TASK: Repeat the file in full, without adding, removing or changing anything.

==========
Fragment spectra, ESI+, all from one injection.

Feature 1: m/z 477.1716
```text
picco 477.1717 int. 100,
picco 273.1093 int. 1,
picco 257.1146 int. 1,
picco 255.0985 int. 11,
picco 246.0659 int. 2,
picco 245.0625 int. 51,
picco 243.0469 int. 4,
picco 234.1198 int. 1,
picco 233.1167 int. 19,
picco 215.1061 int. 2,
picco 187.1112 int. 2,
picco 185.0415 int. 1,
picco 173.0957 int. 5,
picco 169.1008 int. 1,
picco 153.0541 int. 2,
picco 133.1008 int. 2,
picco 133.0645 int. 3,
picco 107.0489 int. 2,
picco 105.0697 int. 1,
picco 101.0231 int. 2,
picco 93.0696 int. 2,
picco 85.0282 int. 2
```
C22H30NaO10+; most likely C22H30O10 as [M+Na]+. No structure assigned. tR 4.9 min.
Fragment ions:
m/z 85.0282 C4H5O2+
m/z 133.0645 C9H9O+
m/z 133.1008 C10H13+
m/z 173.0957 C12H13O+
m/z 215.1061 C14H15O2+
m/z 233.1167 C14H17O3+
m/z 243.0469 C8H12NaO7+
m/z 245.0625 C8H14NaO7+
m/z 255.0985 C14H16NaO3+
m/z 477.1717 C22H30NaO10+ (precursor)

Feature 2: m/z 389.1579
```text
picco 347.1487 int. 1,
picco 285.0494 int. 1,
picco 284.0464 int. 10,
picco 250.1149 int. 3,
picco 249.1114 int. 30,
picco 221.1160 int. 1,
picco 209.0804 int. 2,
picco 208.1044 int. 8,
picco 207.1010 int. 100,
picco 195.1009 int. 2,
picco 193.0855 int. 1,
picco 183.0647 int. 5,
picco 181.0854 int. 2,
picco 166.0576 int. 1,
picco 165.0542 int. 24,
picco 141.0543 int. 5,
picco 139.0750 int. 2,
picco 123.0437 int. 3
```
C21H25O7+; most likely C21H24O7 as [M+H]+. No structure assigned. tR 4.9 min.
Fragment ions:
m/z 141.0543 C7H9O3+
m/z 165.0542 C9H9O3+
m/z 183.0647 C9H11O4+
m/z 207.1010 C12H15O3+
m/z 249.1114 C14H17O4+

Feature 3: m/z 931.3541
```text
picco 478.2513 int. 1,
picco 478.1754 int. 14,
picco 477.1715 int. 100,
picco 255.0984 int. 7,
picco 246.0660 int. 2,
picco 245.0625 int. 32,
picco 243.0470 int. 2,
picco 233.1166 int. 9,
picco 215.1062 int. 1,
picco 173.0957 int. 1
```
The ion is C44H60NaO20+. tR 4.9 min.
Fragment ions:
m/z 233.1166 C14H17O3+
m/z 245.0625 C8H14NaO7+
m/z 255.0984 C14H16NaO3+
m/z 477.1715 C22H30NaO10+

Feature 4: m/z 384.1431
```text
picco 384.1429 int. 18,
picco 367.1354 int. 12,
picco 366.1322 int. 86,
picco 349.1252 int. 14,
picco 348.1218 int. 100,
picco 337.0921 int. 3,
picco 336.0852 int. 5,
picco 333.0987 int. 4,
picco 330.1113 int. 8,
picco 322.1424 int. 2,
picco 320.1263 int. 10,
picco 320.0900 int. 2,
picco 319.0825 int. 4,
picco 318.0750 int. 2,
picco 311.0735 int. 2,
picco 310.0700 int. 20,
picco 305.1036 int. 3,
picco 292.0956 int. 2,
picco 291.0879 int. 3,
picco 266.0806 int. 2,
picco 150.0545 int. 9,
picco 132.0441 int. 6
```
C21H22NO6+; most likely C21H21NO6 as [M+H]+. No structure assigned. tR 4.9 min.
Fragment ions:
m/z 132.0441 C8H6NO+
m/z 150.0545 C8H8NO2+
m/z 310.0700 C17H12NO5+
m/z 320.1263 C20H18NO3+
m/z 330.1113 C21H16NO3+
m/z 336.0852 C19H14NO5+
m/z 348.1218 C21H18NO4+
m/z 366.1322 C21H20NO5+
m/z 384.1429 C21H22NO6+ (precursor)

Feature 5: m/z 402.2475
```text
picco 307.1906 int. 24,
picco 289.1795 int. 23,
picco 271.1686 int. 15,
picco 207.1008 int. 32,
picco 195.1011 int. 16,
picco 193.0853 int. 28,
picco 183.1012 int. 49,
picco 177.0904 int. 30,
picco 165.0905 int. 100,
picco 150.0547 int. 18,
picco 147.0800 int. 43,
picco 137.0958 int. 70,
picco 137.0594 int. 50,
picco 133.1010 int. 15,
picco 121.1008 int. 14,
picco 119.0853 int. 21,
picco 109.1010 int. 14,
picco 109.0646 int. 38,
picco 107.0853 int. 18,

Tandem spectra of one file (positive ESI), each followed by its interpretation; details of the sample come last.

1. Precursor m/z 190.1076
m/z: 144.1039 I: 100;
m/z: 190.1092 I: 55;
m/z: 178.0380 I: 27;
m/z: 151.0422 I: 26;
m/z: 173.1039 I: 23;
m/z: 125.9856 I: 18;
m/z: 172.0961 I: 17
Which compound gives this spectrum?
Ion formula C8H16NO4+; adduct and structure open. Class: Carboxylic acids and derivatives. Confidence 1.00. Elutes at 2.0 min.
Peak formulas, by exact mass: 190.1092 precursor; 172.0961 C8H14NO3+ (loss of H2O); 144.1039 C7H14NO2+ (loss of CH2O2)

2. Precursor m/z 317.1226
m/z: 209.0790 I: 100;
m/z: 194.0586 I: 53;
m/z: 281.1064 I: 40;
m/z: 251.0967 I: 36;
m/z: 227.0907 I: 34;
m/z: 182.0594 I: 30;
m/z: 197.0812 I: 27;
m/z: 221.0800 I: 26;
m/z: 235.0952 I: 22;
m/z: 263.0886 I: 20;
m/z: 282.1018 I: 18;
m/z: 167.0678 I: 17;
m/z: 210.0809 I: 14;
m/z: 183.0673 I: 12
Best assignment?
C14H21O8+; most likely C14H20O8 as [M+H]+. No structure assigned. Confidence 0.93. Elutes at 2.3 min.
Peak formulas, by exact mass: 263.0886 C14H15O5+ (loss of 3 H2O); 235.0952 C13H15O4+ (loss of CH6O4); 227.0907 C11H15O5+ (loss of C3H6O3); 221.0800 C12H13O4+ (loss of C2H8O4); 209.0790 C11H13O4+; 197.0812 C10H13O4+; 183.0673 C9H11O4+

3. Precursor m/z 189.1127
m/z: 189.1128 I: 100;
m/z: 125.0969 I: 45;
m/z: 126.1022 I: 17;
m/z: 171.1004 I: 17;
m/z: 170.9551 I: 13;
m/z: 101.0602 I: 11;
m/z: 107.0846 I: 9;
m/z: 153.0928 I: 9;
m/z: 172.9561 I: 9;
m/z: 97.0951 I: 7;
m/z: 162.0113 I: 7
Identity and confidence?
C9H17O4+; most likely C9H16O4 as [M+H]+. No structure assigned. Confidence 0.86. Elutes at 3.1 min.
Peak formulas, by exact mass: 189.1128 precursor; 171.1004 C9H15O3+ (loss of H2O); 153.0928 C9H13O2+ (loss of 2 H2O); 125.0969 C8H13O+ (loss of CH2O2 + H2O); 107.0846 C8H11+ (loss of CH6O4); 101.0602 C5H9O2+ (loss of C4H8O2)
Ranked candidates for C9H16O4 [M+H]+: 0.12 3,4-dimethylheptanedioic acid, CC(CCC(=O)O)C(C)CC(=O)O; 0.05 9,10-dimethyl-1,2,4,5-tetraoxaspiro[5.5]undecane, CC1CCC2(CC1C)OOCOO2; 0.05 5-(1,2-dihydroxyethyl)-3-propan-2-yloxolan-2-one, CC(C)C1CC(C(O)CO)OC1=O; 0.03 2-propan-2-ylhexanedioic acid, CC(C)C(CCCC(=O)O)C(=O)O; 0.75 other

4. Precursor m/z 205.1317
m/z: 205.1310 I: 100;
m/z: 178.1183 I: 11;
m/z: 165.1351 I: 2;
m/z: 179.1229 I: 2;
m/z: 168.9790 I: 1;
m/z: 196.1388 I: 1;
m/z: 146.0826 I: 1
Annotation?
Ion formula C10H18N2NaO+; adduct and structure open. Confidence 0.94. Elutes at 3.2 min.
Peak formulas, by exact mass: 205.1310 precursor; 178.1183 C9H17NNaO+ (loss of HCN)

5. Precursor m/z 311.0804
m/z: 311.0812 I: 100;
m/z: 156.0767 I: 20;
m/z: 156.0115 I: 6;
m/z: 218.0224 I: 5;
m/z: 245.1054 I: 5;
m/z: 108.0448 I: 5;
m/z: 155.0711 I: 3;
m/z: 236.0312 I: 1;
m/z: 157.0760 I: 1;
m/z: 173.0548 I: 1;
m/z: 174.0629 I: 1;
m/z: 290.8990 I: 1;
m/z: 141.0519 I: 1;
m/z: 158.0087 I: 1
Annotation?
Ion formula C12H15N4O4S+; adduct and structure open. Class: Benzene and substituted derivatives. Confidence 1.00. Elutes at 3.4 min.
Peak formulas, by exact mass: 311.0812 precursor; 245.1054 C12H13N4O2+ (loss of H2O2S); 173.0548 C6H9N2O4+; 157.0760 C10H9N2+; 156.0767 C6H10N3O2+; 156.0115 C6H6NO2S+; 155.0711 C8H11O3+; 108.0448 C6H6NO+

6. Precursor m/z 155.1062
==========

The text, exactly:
Fragment spectra, ESI+, all from one injection.

Feature 1: m/z 477.1716
```text
picco 477.1717 int. 100,
picco 273.1093 int. 1,
picco 257.1146 int. 1,
picco 255.0985 int. 11,
picco 246.0659 int. 2,
picco 245.0625 int. 51,
picco 243.0469 int. 4,
picco 234.1198 int. 1,
picco 233.1167 int. 19,
picco 215.1061 int. 2,
picco 187.1112 int. 2,
picco 185.0415 int. 1,
picco 173.0957 int. 5,
picco 169.1008 int. 1,
picco 153.0541 int. 2,
picco 133.1008 int. 2,
picco 133.0645 int. 3,
picco 107.0489 int. 2,
picco 105.0697 int. 1,
picco 101.0231 int. 2,
picco 93.0696 int. 2,
picco 85.0282 int. 2
```
C22H30NaO10+; most likely C22H30O10 as [M+Na]+. No structure assigned. tR 4.9 min.
Fragment ions:
m/z 85.0282 C4H5O2+
m/z 133.0645 C9H9O+
m/z 133.1008 C10H13+
m/z 173.0957 C12H13O+
m/z 215.1061 C14H15O2+
m/z 233.1167 C14H17O3+
m/z 243.0469 C8H12NaO7+
m/z 245.0625 C8H14NaO7+
m/z 255.0985 C14H16NaO3+
m/z 477.1717 C22H30NaO10+ (precursor)

Feature 2: m/z 389.1579
```text
picco 347.1487 int. 1,
picco 285.0494 int. 1,
picco 284.0464 int. 10,
picco 250.1149 int. 3,
picco 249.1114 int. 30,
picco 221.1160 int. 1,
picco 209.0804 int. 2,
picco 208.1044 int. 8,
picco 207.1010 int. 100,
picco 195.1009 int. 2,
picco 193.0855 int. 1,
picco 183.0647 int. 5,
picco 181.0854 int. 2,
picco 166.0576 int. 1,
picco 165.0542 int. 24,
picco 141.0543 int. 5,
picco 139.0750 int. 2,
picco 123.0437 int. 3
```
C21H25O7+; most likely C21H24O7 as [M+H]+. No structure assigned. tR 4.9 min.
Fragment ions:
m/z 141.0543 C7H9O3+
m/z 165.0542 C9H9O3+
m/z 183.0647 C9H11O4+
m/z 207.1010 C12H15O3+
m/z 249.1114 C14H17O4+

Feature 3: m/z 931.3541
```text
picco 478.2513 int. 1,
picco 478.1754 int. 14,
picco 477.1715 int. 100,
picco 255.0984 int. 7,
picco 246.0660 int. 2,
picco 245.0625 int. 32,
picco 243.0470 int. 2,
picco 233.1166 int. 9,
picco 215.1062 int. 1,
picco 173.0957 int. 1
```
The ion is C44H60NaO20+. tR 4.9 min.
Fragment ions:
m/z 233.1166 C14H17O3+
m/z 245.0625 C8H14NaO7+
m/z 255.0984 C14H16NaO3+
m/z 477.1715 C22H30NaO10+

Feature 4: m/z 384.1431
```text
picco 384.1429 int. 18,
picco 367.1354 int. 12,
picco 366.1322 int. 86,
picco 349.1252 int. 14,
picco 348.1218 int. 100,
picco 337.0921 int. 3,
picco 336.0852 int. 5,
picco 333.0987 int. 4,
picco 330.1113 int. 8,
picco 322.1424 int. 2,
picco 320.1263 int. 10,
picco 320.0900 int. 2,
picco 319.0825 int. 4,
picco 318.0750 int. 2,
picco 311.0735 int. 2,
picco 310.0700 int. 20,
picco 305.1036 int. 3,
picco 292.0956 int. 2,
picco 291.0879 int. 3,
picco 266.0806 int. 2,
picco 150.0545 int. 9,
picco 132.0441 int. 6
```
C21H22NO6+; most likely C21H21NO6 as [M+H]+. No structure assigned. tR 4.9 min.
Fragment ions:
m/z 132.0441 C8H6NO+
m/z 150.0545 C8H8NO2+
m/z 310.0700 C17H12NO5+
m/z 320.1263 C20H18NO3+
m/z 330.1113 C21H16NO3+
m/z 336.0852 C19H14NO5+
m/z 348.1218 C21H18NO4+
m/z 366.1322 C21H20NO5+
m/z 384.1429 C21H22NO6+ (precursor)

Feature 5: m/z 402.2475
```text
picco 307.1906 int. 24,
picco 289.1795 int. 23,
picco 271.1686 int. 15,
picco 207.1008 int. 32,
picco 195.1011 int. 16,
picco 193.0853 int. 28,
picco 183.1012 int. 49,
picco 177.0904 int. 30,
picco 165.0905 int. 100,
picco 150.0547 int. 18,
picco 147.0800 int. 43,
picco 137.0958 int. 70,
picco 137.0594 int. 50,
picco 133.1010 int. 15,
picco 121.1008 int. 14,
picco 119.0853 int. 21,
picco 109.1010 int. 14,
picco 109.0646 int. 38,
picco 107.0853 int. 18,

Tandem spectra of one file (positive ESI), each followed by its interpretation; details of the sample come last.

1. Precursor m/z 190.1076
m/z: 144.1039 I: 100;
m/z: 190.1092 I: 55;
m/z: 178.0380 I: 27;
m/z: 151.0422 I: 26;
m/z: 173.1039 I: 23;
m/z: 125.9856 I: 18;
m/z: 172.0961 I: 17
Which compound gives this spectrum?
Ion formula C8H16NO4+; adduct and structure open. Class: Carboxylic acids and derivatives. Confidence 1.00. Elutes at 2.0 min.
Peak formulas, by exact mass: 190.1092 precursor; 172.0961 C8H14NO3+ (loss of H2O); 144.1039 C7H14NO2+ (loss of CH2O2)

2. Precursor m/z 317.1226
m/z: 209.0790 I: 100;
m/z: 194.0586 I: 53;
m/z: 281.1064 I: 40;
m/z: 251.0967 I: 36;
m/z: 227.0907 I: 34;
m/z: 182.0594 I: 30;
m/z: 197.0812 I: 27;
m/z: 221.0800 I: 26;
m/z: 235.0952 I: 22;
m/z: 263.0886 I: 20;
m/z: 282.1018 I: 18;
m/z: 167.0678 I: 17;
m/z: 210.0809 I: 14;
m/z: 183.0673 I: 12
Best assignment?
C14H21O8+; most likely C14H20O8 as [M+H]+. No structure assigned. Confidence 0.93. Elutes at 2.3 min.
Peak formulas, by exact mass: 263.0886 C14H15O5+ (loss of 3 H2O); 235.0952 C13H15O4+ (loss of CH6O4); 227.0907 C11H15O5+ (loss of C3H6O3); 221.0800 C12H13O4+ (loss of C2H8O4); 209.0790 C11H13O4+; 197.0812 C10H13O4+; 183.0673 C9H11O4+

3. Precursor m/z 189.1127
m/z: 189.1128 I: 100;
m/z: 125.0969 I: 45;
m/z: 126.1022 I: 17;
m/z: 171.1004 I: 17;
m/z: 170.9551 I: 13;
m/z: 101.0602 I: 11;
m/z: 107.0846 I: 9;
m/z: 153.0928 I: 9;
m/z: 172.9561 I: 9;
m/z: 97.0951 I: 7;
m/z: 162.0113 I: 7
Identity and confidence?
C9H17O4+; most likely C9H16O4 as [M+H]+. No structure assigned. Confidence 0.86. Elutes at 3.1 min.
Peak formulas, by exact mass: 189.1128 precursor; 171.1004 C9H15O3+ (loss of H2O); 153.0928 C9H13O2+ (loss of 2 H2O); 125.0969 C8H13O+ (loss of CH2O2 + H2O); 107.0846 C8H11+ (loss of CH6O4); 101.0602 C5H9O2+ (loss of C4H8O2)
Ranked candidates for C9H16O4 [M+H]+: 0.12 3,4-dimethylheptanedioic acid, CC(CCC(=O)O)C(C)CC(=O)O; 0.05 9,10-dimethyl-1,2,4,5-tetraoxaspiro[5.5]undecane, CC1CCC2(CC1C)OOCOO2; 0.05 5-(1,2-dihydroxyethyl)-3-propan-2-yloxolan-2-one, CC(C)C1CC(C(O)CO)OC1=O; 0.03 2-propan-2-ylhexanedioic acid, CC(C)C(CCCC(=O)O)C(=O)O; 0.75 other

4. Precursor m/z 205.1317
m/z: 205.1310 I: 100;
m/z: 178.1183 I: 11;
m/z: 165.1351 I: 2;
m/z: 179.1229 I: 2;
m/z: 168.9790 I: 1;
m/z: 196.1388 I: 1;
m/z: 146.0826 I: 1
Annotation?
Ion formula C10H18N2NaO+; adduct and structure open. Confidence 0.94. Elutes at 3.2 min.
Peak formulas, by exact mass: 205.1310 precursor; 178.1183 C9H17NNaO+ (loss of HCN)

5. Precursor m/z 311.0804
m/z: 311.0812 I: 100;
m/z: 156.0767 I: 20;
m/z: 156.0115 I: 6;
m/z: 218.0224 I: 5;
m/z: 245.1054 I: 5;
m/z: 108.0448 I: 5;
m/z: 155.0711 I: 3;
m/z: 236.0312 I: 1;
m/z: 157.0760 I: 1;
m/z: 173.0548 I: 1;
m/z: 174.0629 I: 1;
m/z: 290.8990 I: 1;
m/z: 141.0519 I: 1;
m/z: 158.0087 I: 1
Annotation?
Ion formula C12H15N4O4S+; adduct and structure open. Class: Benzene and substituted derivatives. Confidence 1.00. Elutes at 3.4 min.
Peak formulas, by exact mass: 311.0812 precursor; 245.1054 C12H13N4O2+ (loss of H2O2S); 173.0548 C6H9N2O4+; 157.0760 C10H9N2+; 156.0767 C6H10N3O2+; 156.0115 C6H6NO2S+; 155.0711 C8H11O3+; 108.0448 C6H6NO+

6. Precursor m/z 155.1062